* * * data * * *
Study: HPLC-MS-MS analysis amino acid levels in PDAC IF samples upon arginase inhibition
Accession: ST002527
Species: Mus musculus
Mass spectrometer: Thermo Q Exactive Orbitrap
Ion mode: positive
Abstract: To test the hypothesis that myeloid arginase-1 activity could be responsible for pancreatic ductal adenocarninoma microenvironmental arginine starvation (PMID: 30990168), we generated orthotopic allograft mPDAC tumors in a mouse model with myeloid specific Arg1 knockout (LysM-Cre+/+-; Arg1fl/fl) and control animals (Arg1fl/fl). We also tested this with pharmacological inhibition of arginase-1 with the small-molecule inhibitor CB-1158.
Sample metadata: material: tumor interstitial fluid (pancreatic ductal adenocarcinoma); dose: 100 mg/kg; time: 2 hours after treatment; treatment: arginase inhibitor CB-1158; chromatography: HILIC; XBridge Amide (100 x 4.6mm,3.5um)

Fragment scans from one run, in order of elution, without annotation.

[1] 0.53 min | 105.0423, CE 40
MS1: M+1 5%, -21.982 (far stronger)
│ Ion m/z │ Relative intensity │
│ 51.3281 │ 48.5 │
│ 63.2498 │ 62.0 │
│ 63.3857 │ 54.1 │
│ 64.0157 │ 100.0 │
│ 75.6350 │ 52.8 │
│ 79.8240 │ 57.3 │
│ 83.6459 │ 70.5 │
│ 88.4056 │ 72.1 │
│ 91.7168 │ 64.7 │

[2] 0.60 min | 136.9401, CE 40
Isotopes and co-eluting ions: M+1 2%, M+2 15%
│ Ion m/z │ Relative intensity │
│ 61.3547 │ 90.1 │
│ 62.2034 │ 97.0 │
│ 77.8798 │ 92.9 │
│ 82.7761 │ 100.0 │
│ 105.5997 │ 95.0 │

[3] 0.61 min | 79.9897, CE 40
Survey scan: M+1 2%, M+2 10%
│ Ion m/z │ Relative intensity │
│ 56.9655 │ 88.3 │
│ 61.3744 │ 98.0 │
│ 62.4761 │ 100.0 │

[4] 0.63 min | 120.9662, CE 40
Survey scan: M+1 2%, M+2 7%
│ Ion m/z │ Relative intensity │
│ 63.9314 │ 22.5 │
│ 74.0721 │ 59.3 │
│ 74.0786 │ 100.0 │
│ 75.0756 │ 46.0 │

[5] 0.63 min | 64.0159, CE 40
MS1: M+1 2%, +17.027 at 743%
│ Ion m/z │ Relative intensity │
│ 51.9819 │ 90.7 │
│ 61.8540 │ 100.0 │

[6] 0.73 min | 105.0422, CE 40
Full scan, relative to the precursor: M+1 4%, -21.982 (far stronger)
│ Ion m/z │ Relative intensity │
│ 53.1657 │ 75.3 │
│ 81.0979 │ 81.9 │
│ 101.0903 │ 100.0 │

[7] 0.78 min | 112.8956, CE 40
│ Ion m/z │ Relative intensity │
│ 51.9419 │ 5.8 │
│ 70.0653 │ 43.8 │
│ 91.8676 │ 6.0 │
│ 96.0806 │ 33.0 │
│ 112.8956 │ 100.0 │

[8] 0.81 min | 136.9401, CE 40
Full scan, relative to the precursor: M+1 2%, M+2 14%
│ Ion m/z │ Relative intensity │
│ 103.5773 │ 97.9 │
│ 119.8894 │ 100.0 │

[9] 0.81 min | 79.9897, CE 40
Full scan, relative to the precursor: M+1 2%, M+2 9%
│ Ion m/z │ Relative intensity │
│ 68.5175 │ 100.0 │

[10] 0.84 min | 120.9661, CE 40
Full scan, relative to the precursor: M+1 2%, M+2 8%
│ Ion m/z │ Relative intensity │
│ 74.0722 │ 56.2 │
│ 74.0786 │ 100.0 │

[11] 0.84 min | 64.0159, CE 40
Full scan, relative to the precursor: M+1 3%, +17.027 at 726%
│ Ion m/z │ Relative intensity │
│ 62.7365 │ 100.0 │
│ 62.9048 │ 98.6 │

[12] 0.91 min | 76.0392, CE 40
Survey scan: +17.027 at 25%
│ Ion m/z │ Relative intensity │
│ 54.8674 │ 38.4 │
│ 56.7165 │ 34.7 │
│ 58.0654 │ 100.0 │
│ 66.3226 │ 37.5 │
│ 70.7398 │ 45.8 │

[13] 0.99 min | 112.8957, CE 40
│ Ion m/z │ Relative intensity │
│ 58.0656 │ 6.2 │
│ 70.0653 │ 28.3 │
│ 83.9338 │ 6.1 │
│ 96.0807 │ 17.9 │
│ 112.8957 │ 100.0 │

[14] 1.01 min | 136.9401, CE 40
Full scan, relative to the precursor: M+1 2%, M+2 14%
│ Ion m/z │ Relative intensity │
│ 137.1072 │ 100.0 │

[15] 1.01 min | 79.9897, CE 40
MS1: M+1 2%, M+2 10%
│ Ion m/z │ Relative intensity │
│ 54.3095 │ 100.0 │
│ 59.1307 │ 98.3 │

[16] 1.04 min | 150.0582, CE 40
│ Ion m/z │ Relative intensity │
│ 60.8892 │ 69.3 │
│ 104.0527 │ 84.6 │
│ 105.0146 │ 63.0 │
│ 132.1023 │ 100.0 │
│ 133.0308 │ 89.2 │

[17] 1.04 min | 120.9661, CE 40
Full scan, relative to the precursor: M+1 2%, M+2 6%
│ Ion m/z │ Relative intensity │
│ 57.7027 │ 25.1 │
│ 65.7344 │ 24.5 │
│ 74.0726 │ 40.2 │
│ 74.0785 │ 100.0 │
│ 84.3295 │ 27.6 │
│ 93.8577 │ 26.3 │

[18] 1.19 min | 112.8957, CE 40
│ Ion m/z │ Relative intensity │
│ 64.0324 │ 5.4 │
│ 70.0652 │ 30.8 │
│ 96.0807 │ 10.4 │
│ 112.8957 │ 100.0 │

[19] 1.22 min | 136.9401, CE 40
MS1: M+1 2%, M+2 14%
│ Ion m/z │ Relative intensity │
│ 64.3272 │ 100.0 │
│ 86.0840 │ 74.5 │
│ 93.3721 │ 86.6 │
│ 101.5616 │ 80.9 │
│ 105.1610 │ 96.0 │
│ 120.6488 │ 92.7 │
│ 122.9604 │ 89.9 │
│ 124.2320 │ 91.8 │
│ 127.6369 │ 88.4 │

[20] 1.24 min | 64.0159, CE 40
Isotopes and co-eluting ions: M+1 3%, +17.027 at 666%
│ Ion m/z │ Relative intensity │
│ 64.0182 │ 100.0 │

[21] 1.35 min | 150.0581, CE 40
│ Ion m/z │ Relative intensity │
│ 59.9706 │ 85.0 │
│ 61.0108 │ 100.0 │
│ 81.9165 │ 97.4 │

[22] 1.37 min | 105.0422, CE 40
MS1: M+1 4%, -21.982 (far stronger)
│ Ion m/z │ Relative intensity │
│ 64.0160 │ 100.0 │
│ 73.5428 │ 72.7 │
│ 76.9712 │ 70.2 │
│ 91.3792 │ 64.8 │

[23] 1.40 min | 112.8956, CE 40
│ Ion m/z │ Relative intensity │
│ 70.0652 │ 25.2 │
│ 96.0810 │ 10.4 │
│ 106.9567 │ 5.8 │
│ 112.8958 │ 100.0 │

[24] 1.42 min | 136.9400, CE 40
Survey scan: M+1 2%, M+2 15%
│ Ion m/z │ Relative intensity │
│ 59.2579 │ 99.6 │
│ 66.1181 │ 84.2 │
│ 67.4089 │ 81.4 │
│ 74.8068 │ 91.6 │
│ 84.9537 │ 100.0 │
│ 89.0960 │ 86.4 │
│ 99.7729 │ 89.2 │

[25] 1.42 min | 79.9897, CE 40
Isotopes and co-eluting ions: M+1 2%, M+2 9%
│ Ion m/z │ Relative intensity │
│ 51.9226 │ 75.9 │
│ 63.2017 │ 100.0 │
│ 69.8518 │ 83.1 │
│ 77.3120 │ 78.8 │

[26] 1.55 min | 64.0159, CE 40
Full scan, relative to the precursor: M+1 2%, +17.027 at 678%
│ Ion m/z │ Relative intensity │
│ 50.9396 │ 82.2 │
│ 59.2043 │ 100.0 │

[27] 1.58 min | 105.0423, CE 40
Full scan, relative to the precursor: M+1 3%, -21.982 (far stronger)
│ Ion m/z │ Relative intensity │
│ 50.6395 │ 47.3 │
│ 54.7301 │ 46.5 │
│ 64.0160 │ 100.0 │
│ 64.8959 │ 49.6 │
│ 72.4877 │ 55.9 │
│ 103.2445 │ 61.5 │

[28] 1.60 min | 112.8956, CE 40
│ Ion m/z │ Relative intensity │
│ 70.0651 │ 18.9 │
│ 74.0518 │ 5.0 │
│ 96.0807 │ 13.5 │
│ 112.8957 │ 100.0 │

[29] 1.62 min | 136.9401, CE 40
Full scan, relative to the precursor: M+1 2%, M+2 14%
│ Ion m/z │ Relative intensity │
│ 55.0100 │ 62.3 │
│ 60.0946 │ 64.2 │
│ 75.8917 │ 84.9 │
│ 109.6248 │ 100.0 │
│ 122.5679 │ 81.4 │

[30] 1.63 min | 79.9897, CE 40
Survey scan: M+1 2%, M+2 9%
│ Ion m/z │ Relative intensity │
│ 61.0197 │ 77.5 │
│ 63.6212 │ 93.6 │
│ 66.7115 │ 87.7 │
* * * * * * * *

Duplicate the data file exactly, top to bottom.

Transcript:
Study: HPLC-MS-MS analysis amino acid levels in PDAC IF samples upon arginase inhibition
Accession: ST002527
Species: Mus musculus
Mass spectrometer: Thermo Q Exactive Orbitrap
Ion mode: positive
Abstract: To test the hypothesis that myeloid arginase-1 activity could be responsible for pancreatic ductal adenocarninoma microenvironmental arginine starvation (PMID: 30990168), we generated orthotopic allograft mPDAC tumors in a mouse model with myeloid specific Arg1 knockout (LysM-Cre+/+-; Arg1fl/fl) and control animals (Arg1fl/fl). We also tested this with pharmacological inhibition of arginase-1 with the small-molecule inhibitor CB-1158.
Sample metadata: material: tumor interstitial fluid (pancreatic ductal adenocarcinoma); dose: 100 mg/kg; time: 2 hours after treatment; treatment: arginase inhibitor CB-1158; chromatography: HILIC; XBridge Amide (100 x 4.6mm,3.5um)

Fragment scans from one run, in order of elution, without annotation.

[1] 0.53 min | 105.0423, CE 40
MS1: M+1 5%, -21.982 (far stronger)
│ Ion m/z │ Relative intensity │
│ 51.3281 │ 48.5 │
│ 63.2498 │ 62.0 │
│ 63.3857 │ 54.1 │
│ 64.0157 │ 100.0 │
│ 75.6350 │ 52.8 │
│ 79.8240 │ 57.3 │
│ 83.6459 │ 70.5 │
│ 88.4056 │ 72.1 │
│ 91.7168 │ 64.7 │

[2] 0.60 min | 136.9401, CE 40
Isotopes and co-eluting ions: M+1 2%, M+2 15%
│ Ion m/z │ Relative intensity │
│ 61.3547 │ 90.1 │
│ 62.2034 │ 97.0 │
│ 77.8798 │ 92.9 │
│ 82.7761 │ 100.0 │
│ 105.5997 │ 95.0 │

[3] 0.61 min | 79.9897, CE 40
Survey scan: M+1 2%, M+2 10%
│ Ion m/z │ Relative intensity │
│ 56.9655 │ 88.3 │
│ 61.3744 │ 98.0 │
│ 62.4761 │ 100.0 │

[4] 0.63 min | 120.9662, CE 40
Survey scan: M+1 2%, M+2 7%
│ Ion m/z │ Relative intensity │
│ 63.9314 │ 22.5 │
│ 74.0721 │ 59.3 │
│ 74.0786 │ 100.0 │
│ 75.0756 │ 46.0 │

[5] 0.63 min | 64.0159, CE 40
MS1: M+1 2%, +17.027 at 743%
│ Ion m/z │ Relative intensity │
│ 51.9819 │ 90.7 │
│ 61.8540 │ 100.0 │

[6] 0.73 min | 105.0422, CE 40
Full scan, relative to the precursor: M+1 4%, -21.982 (far stronger)
│ Ion m/z │ Relative intensity │
│ 53.1657 │ 75.3 │
│ 81.0979 │ 81.9 │
│ 101.0903 │ 100.0 │

[7] 0.78 min | 112.8956, CE 40
│ Ion m/z │ Relative intensity │
│ 51.9419 │ 5.8 │
│ 70.0653 │ 43.8 │
│ 91.8676 │ 6.0 │
│ 96.0806 │ 33.0 │
│ 112.8956 │ 100.0 │

[8] 0.81 min | 136.9401, CE 40
Full scan, relative to the precursor: M+1 2%, M+2 14%
│ Ion m/z │ Relative intensity │
│ 103.5773 │ 97.9 │
│ 119.8894 │ 100.0 │

[9] 0.81 min | 79.9897, CE 40
Full scan, relative to the precursor: M+1 2%, M+2 9%
│ Ion m/z │ Relative intensity │
│ 68.5175 │ 100.0 │

[10] 0.84 min | 120.9661, CE 40
Full scan, relative to the precursor: M+1 2%, M+2 8%
│ Ion m/z │ Relative intensity │
│ 74.0722 │ 56.2 │
│ 74.0786 │ 100.0 │

[11] 0.84 min | 64.0159, CE 40
Full scan, relative to the precursor: M+1 3%, +17.027 at 726%
│ Ion m/z │ Relative intensity │
│ 62.7365 │ 100.0 │
│ 62.9048 │ 98.6 │

[12] 0.91 min | 76.0392, CE 40
Survey scan: +17.027 at 25%
│ Ion m/z │ Relative intensity │
│ 54.8674 │ 38.4 │
│ 56.7165 │ 34.7 │
│ 58.0654 │ 100.0 │
│ 66.3226 │ 37.5 │
│ 70.7398 │ 45.8 │

[13] 0.99 min | 112.8957, CE 40
│ Ion m/z │ Relative intensity │
│ 58.0656 │ 6.2 │
│ 70.0653 │ 28.3 │
│ 83.9338 │ 6.1 │
│ 96.0807 │ 17.9 │
│ 112.8957 │ 100.0 │

[14] 1.01 min | 136.9401, CE 40
Full scan, relative to the precursor: M+1 2%, M+2 14%
│ Ion m/z │ Relative intensity │
│ 137.1072 │ 100.0 │

[15] 1.01 min | 79.9897, CE 40
MS1: M+1 2%, M+2 10%
│ Ion m/z │ Relative intensity │
│ 54.3095 │ 100.0 │
│ 59.1307 │ 98.3 │

[16] 1.04 min | 150.0582, CE 40
│ Ion m/z │ Relative intensity │
│ 60.8892 │ 69.3 │
│ 104.0527 │ 84.6 │
│ 105.0146 │ 63.0 │
│ 132.1023 │ 100.0 │
│ 133.0308 │ 89.2 │

[17] 1.04 min | 120.9661, CE 40
Full scan, relative to the precursor: M+1 2%, M+2 6%
│ Ion m/z │ Relative intensity │
│ 57.7027 │ 25.1 │
│ 65.7344 │ 24.5 │
│ 74.0726 │ 40.2 │
│ 74.0785 │ 100.0 │
│ 84.3295 │ 27.6 │
│ 93.8577 │ 26.3 │

[18] 1.19 min | 112.8957, CE 40
│ Ion m/z │ Relative intensity │
│ 64.0324 │ 5.4 │
│ 70.0652 │ 30.8 │
│ 96.0807 │ 10.4 │
│ 112.8957 │ 100.0 │

[19] 1.22 min | 136.9401, CE 40
MS1: M+1 2%, M+2 14%
│ Ion m/z │ Relative intensity │
│ 64.3272 │ 100.0 │
│ 86.0840 │ 74.5 │
│ 93.3721 │ 86.6 │
│ 101.5616 │ 80.9 │
│ 105.1610 │ 96.0 │
│ 120.6488 │ 92.7 │
│ 122.9604 │ 89.9 │
│ 124.2320 │ 91.8 │
│ 127.6369 │ 88.4 │

[20] 1.24 min | 64.0159, CE 40
Isotopes and co-eluting ions: M+1 3%, +17.027 at 666%
│ Ion m/z │ Relative intensity │
│ 64.0182 │ 100.0 │

[21] 1.35 min | 150.0581, CE 40
│ Ion m/z │ Relative intensity │
│ 59.9706 │ 85.0 │
│ 61.0108 │ 100.0 │
│ 81.9165 │ 97.4 │

[22] 1.37 min | 105.0422, CE 40
MS1: M+1 4%, -21.982 (far stronger)
│ Ion m/z │ Relative intensity │
│ 64.0160 │ 100.0 │
│ 73.5428 │ 72.7 │
│ 76.9712 │ 70.2 │
│ 91.3792 │ 64.8 │

[23] 1.40 min | 112.8956, CE 40
│ Ion m/z │ Relative intensity │
│ 70.0652 │ 25.2 │
│ 96.0810 │ 10.4 │
│ 106.9567 │ 5.8 │
│ 112.8958 │ 100.0 │

[24] 1.42 min | 136.9400, CE 40
Survey scan: M+1 2%, M+2 15%
│ Ion m/z │ Relative intensity │
│ 59.2579 │ 99.6 │
│ 66.1181 │ 84.2 │
│ 67.4089 │ 81.4 │
│ 74.8068 │ 91.6 │
│ 84.9537 │ 100.0 │
│ 89.0960 │ 86.4 │
│ 99.7729 │ 89.2 │

[25] 1.42 min | 79.9897, CE 40
Isotopes and co-eluting ions: M+1 2%, M+2 9%
│ Ion m/z │ Relative intensity │
│ 51.9226 │ 75.9 │
│ 63.2017 │ 100.0 │
│ 69.8518 │ 83.1 │
│ 77.3120 │ 78.8 │

[26] 1.55 min | 64.0159, CE 40
Full scan, relative to the precursor: M+1 2%, +17.027 at 678%
│ Ion m/z │ Relative intensity │
│ 50.9396 │ 82.2 │
│ 59.2043 │ 100.0 │

[27] 1.58 min | 105.0423, CE 40
Full scan, relative to the precursor: M+1 3%, -21.982 (far stronger)
│ Ion m/z │ Relative intensity │
│ 50.6395 │ 47.3 │
│ 54.7301 │ 46.5 │
│ 64.0160 │ 100.0 │
│ 64.8959 │ 49.6 │
│ 72.4877 │ 55.9 │
│ 103.2445 │ 61.5 │

[28] 1.60 min | 112.8956, CE 40
│ Ion m/z │ Relative intensity │
│ 70.0651 │ 18.9 │
│ 74.0518 │ 5.0 │
│ 96.0807 │ 13.5 │
│ 112.8957 │ 100.0 │

[29] 1.62 min | 136.9401, CE 40
Full scan, relative to the precursor: M+1 2%, M+2 14%
│ Ion m/z │ Relative intensity │
│ 55.0100 │ 62.3 │
│ 60.0946 │ 64.2 │
│ 75.8917 │ 84.9 │
│ 109.6248 │ 100.0 │
│ 122.5679 │ 81.4 │

[30] 1.63 min | 79.9897, CE 40
Survey scan: M+1 2%, M+2 9%
│ Ion m/z │ Relative intensity │
│ 61.0197 │ 77.5 │
│ 63.6212 │ 93.6 │
│ 66.7115 │ 87.7 │